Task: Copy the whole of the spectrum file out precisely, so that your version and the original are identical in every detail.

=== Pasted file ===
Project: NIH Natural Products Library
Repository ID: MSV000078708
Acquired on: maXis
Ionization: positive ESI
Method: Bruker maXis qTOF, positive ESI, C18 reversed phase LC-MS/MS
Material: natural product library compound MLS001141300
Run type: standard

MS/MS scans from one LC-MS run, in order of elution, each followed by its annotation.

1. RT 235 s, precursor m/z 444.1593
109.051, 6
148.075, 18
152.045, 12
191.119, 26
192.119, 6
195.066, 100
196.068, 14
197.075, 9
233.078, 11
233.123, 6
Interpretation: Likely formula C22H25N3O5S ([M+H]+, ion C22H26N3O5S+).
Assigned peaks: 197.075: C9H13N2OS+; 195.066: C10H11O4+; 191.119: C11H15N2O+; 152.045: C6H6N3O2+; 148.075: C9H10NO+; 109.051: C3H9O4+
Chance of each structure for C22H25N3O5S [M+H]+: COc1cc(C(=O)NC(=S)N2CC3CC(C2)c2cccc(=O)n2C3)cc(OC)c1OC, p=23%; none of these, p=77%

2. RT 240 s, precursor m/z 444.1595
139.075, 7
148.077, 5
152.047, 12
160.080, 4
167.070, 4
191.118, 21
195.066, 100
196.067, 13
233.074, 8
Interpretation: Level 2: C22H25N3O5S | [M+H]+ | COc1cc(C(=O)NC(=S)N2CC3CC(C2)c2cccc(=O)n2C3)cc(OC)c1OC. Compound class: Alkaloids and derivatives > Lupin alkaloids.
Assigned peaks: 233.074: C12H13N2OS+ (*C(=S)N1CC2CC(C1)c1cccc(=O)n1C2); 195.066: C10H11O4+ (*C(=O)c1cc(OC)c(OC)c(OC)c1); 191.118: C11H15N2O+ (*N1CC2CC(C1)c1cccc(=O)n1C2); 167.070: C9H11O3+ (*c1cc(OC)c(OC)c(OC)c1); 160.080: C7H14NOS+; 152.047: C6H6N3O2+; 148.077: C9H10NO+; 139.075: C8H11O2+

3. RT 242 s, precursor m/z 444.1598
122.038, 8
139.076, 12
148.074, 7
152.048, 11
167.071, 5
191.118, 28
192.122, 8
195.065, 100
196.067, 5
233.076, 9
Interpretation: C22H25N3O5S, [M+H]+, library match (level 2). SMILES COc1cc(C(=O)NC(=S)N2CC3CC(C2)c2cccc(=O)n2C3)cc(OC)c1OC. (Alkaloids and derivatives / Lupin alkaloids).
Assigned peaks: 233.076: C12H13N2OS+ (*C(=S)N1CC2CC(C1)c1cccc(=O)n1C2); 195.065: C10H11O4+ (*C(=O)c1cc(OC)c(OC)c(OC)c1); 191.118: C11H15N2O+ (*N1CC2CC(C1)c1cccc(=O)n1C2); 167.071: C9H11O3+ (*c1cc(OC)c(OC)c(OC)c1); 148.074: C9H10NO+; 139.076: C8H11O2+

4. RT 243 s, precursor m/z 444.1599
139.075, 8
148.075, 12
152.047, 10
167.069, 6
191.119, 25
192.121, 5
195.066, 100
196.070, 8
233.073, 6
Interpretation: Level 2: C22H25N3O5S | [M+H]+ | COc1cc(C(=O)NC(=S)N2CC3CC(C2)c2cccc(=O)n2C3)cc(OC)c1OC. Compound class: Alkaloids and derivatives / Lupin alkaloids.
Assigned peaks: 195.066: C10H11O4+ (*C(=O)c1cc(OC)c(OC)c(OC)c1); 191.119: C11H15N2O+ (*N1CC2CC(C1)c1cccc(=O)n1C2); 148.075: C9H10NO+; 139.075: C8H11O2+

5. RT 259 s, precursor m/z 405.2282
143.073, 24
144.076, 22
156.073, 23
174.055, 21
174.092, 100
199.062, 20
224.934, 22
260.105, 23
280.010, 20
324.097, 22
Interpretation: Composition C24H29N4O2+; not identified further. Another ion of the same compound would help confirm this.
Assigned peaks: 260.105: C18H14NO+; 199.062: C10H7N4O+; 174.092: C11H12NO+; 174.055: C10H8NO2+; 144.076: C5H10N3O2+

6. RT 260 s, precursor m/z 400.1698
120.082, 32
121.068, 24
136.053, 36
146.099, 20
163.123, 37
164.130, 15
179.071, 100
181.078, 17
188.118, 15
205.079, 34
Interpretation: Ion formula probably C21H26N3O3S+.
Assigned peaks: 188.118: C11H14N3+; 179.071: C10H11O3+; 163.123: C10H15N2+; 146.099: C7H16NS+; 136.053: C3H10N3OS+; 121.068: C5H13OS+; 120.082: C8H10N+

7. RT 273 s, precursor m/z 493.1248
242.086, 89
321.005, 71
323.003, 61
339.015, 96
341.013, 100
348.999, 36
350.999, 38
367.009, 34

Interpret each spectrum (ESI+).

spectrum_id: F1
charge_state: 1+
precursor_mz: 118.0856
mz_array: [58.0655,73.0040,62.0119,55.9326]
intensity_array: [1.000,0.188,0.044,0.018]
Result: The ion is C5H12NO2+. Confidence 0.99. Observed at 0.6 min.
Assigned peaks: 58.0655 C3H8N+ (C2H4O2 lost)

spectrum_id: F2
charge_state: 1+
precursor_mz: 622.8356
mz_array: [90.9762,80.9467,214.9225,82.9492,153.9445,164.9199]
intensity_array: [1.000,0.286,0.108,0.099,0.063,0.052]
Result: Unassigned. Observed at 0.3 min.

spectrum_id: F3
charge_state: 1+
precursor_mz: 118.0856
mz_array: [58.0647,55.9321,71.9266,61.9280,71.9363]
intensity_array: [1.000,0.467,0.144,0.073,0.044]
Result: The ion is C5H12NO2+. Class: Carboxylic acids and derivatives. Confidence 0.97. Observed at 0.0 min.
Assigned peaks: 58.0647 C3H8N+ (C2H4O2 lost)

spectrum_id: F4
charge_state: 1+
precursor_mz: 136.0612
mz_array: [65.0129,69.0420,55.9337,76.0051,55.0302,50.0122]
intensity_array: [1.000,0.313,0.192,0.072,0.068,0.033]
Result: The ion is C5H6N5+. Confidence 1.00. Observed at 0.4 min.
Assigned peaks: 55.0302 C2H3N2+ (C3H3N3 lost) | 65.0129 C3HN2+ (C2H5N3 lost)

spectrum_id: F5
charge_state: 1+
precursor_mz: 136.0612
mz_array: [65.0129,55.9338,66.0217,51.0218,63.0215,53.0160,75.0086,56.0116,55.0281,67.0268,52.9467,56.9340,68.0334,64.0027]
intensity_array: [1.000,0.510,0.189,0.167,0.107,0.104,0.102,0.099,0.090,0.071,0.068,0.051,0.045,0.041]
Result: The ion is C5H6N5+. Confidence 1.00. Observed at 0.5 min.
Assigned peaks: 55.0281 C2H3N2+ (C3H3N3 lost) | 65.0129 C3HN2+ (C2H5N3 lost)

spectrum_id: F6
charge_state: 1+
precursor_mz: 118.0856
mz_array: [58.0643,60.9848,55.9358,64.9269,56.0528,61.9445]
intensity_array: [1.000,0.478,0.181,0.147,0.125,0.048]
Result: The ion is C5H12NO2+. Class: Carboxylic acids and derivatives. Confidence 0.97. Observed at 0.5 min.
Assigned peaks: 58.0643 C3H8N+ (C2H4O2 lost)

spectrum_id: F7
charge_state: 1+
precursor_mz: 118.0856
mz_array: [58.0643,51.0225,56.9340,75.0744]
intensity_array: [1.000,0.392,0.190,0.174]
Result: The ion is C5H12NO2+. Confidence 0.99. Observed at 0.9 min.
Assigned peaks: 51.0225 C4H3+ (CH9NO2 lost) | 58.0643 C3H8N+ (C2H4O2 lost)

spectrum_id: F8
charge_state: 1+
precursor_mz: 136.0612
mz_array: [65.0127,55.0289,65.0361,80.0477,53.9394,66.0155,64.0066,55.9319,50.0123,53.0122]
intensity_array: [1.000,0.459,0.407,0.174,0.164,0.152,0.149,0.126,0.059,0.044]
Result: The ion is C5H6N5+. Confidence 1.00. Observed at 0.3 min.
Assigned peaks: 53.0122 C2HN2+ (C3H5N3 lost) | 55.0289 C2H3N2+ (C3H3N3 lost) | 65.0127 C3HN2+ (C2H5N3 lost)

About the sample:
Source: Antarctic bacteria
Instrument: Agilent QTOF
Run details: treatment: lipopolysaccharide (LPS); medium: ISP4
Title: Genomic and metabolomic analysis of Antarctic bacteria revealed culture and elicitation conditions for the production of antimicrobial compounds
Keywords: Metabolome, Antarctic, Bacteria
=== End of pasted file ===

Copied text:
Project: NIH Natural Products Library
Repository ID: MSV000078708
Acquired on: maXis
Ionization: positive ESI
Method: Bruker maXis qTOF, positive ESI, C18 reversed phase LC-MS/MS
Material: natural product library compound MLS001141300
Run type: standard

MS/MS scans from one LC-MS run, in order of elution, each followed by its annotation.

1. RT 235 s, precursor m/z 444.1593
109.051, 6
148.075, 18
152.045, 12
191.119, 26
192.119, 6
195.066, 100
196.068, 14
197.075, 9
233.078, 11
233.123, 6
Interpretation: Likely formula C22H25N3O5S ([M+H]+, ion C22H26N3O5S+).
Assigned peaks: 197.075: C9H13N2OS+; 195.066: C10H11O4+; 191.119: C11H15N2O+; 152.045: C6H6N3O2+; 148.075: C9H10NO+; 109.051: C3H9O4+
Chance of each structure for C22H25N3O5S [M+H]+: COc1cc(C(=O)NC(=S)N2CC3CC(C2)c2cccc(=O)n2C3)cc(OC)c1OC, p=23%; none of these, p=77%

2. RT 240 s, precursor m/z 444.1595
139.075, 7
148.077, 5
152.047, 12
160.080, 4
167.070, 4
191.118, 21
195.066, 100
196.067, 13
233.074, 8
Interpretation: Level 2: C22H25N3O5S | [M+H]+ | COc1cc(C(=O)NC(=S)N2CC3CC(C2)c2cccc(=O)n2C3)cc(OC)c1OC. Compound class: Alkaloids and derivatives > Lupin alkaloids.
Assigned peaks: 233.074: C12H13N2OS+ (*C(=S)N1CC2CC(C1)c1cccc(=O)n1C2); 195.066: C10H11O4+ (*C(=O)c1cc(OC)c(OC)c(OC)c1); 191.118: C11H15N2O+ (*N1CC2CC(C1)c1cccc(=O)n1C2); 167.070: C9H11O3+ (*c1cc(OC)c(OC)c(OC)c1); 160.080: C7H14NOS+; 152.047: C6H6N3O2+; 148.077: C9H10NO+; 139.075: C8H11O2+

3. RT 242 s, precursor m/z 444.1598
122.038, 8
139.076, 12
148.074, 7
152.048, 11
167.071, 5
191.118, 28
192.122, 8
195.065, 100
196.067, 5
233.076, 9
Interpretation: C22H25N3O5S, [M+H]+, library match (level 2). SMILES COc1cc(C(=O)NC(=S)N2CC3CC(C2)c2cccc(=O)n2C3)cc(OC)c1OC. (Alkaloids and derivatives / Lupin alkaloids).
Assigned peaks: 233.076: C12H13N2OS+ (*C(=S)N1CC2CC(C1)c1cccc(=O)n1C2); 195.065: C10H11O4+ (*C(=O)c1cc(OC)c(OC)c(OC)c1); 191.118: C11H15N2O+ (*N1CC2CC(C1)c1cccc(=O)n1C2); 167.071: C9H11O3+ (*c1cc(OC)c(OC)c(OC)c1); 148.074: C9H10NO+; 139.076: C8H11O2+

4. RT 243 s, precursor m/z 444.1599
139.075, 8
148.075, 12
152.047, 10
167.069, 6
191.119, 25
192.121, 5
195.066, 100
196.070, 8
233.073, 6
Interpretation: Level 2: C22H25N3O5S | [M+H]+ | COc1cc(C(=O)NC(=S)N2CC3CC(C2)c2cccc(=O)n2C3)cc(OC)c1OC. Compound class: Alkaloids and derivatives / Lupin alkaloids.
Assigned peaks: 195.066: C10H11O4+ (*C(=O)c1cc(OC)c(OC)c(OC)c1); 191.119: C11H15N2O+ (*N1CC2CC(C1)c1cccc(=O)n1C2); 148.075: C9H10NO+; 139.075: C8H11O2+

5. RT 259 s, precursor m/z 405.2282
143.073, 24
144.076, 22
156.073, 23
174.055, 21
174.092, 100
199.062, 20
224.934, 22
260.105, 23
280.010, 20
324.097, 22
Interpretation: Composition C24H29N4O2+; not identified further. Another ion of the same compound would help confirm this.
Assigned peaks: 260.105: C18H14NO+; 199.062: C10H7N4O+; 174.092: C11H12NO+; 174.055: C10H8NO2+; 144.076: C5H10N3O2+

6. RT 260 s, precursor m/z 400.1698
120.082, 32
121.068, 24
136.053, 36
146.099, 20
163.123, 37
164.130, 15
179.071, 100
181.078, 17
188.118, 15
205.079, 34
Interpretation: Ion formula probably C21H26N3O3S+.
Assigned peaks: 188.118: C11H14N3+; 179.071: C10H11O3+; 163.123: C10H15N2+; 146.099: C7H16NS+; 136.053: C3H10N3OS+; 121.068: C5H13OS+; 120.082: C8H10N+

7. RT 273 s, precursor m/z 493.1248
242.086, 89
321.005, 71
323.003, 61
339.015, 96
341.013, 100
348.999, 36
350.999, 38
367.009, 34

Interpret each spectrum (ESI+).

spectrum_id: F1
charge_state: 1+
precursor_mz: 118.0856
mz_array: [58.0655,73.0040,62.0119,55.9326]
intensity_array: [1.000,0.188,0.044,0.018]
Result: The ion is C5H12NO2+. Confidence 0.99. Observed at 0.6 min.
Assigned peaks: 58.0655 C3H8N+ (C2H4O2 lost)

spectrum_id: F2
charge_state: 1+
precursor_mz: 622.8356
mz_array: [90.9762,80.9467,214.9225,82.9492,153.9445,164.9199]
intensity_array: [1.000,0.286,0.108,0.099,0.063,0.052]
Result: Unassigned. Observed at 0.3 min.

spectrum_id: F3
charge_state: 1+
precursor_mz: 118.0856
mz_array: [58.0647,55.9321,71.9266,61.9280,71.9363]
intensity_array: [1.000,0.467,0.144,0.073,0.044]
Result: The ion is C5H12NO2+. Class: Carboxylic acids and derivatives. Confidence 0.97. Observed at 0.0 min.
Assigned peaks: 58.0647 C3H8N+ (C2H4O2 lost)

spectrum_id: F4
charge_state: 1+
precursor_mz: 136.0612
mz_array: [65.0129,69.0420,55.9337,76.0051,55.0302,50.0122]
intensity_array: [1.000,0.313,0.192,0.072,0.068,0.033]
Result: The ion is C5H6N5+. Confidence 1.00. Observed at 0.4 min.
Assigned peaks: 55.0302 C2H3N2+ (C3H3N3 lost) | 65.0129 C3HN2+ (C2H5N3 lost)

spectrum_id: F5
charge_state: 1+
precursor_mz: 136.0612
mz_array: [65.0129,55.9338,66.0217,51.0218,63.0215,53.0160,75.0086,56.0116,55.0281,67.0268,52.9467,56.9340,68.0334,64.0027]
intensity_array: [1.000,0.510,0.189,0.167,0.107,0.104,0.102,0.099,0.090,0.071,0.068,0.051,0.045,0.041]
Result: The ion is C5H6N5+. Confidence 1.00. Observed at 0.5 min.
Assigned peaks: 55.0281 C2H3N2+ (C3H3N3 lost) | 65.0129 C3HN2+ (C2H5N3 lost)

spectrum_id: F6
charge_state: 1+
precursor_mz: 118.0856
mz_array: [58.0643,60.9848,55.9358,64.9269,56.0528,61.9445]
intensity_array: [1.000,0.478,0.181,0.147,0.125,0.048]
Result: The ion is C5H12NO2+. Class: Carboxylic acids and derivatives. Confidence 0.97. Observed at 0.5 min.
Assigned peaks: 58.0643 C3H8N+ (C2H4O2 lost)

spectrum_id: F7
charge_state: 1+
precursor_mz: 118.0856
mz_array: [58.0643,51.0225,56.9340,75.0744]
intensity_array: [1.000,0.392,0.190,0.174]
Result: The ion is C5H12NO2+. Confidence 0.99. Observed at 0.9 min.
Assigned peaks: 51.0225 C4H3+ (CH9NO2 lost) | 58.0643 C3H8N+ (C2H4O2 lost)

spectrum_id: F8
charge_state: 1+
precursor_mz: 136.0612
mz_array: [65.0127,55.0289,65.0361,80.0477,53.9394,66.0155,64.0066,55.9319,50.0123,53.0122]
intensity_array: [1.000,0.459,0.407,0.174,0.164,0.152,0.149,0.126,0.059,0.044]
Result: The ion is C5H6N5+. Confidence 1.00. Observed at 0.3 min.
Assigned peaks: 53.0122 C2HN2+ (C3H5N3 lost) | 55.0289 C2H3N2+ (C3H3N3 lost) | 65.0127 C3HN2+ (C2H5N3 lost)

About the sample:
Source: Antarctic bacteria
Instrument: Agilent QTOF
Run details: treatment: lipopolysaccharide (LPS); medium: ISP4
Title: Genomic and metabolomic analysis of Antarctic bacteria revealed culture and elicitation conditions for the production of antimicrobial compounds
Keywords: Metabolome, Antarctic, Bacteria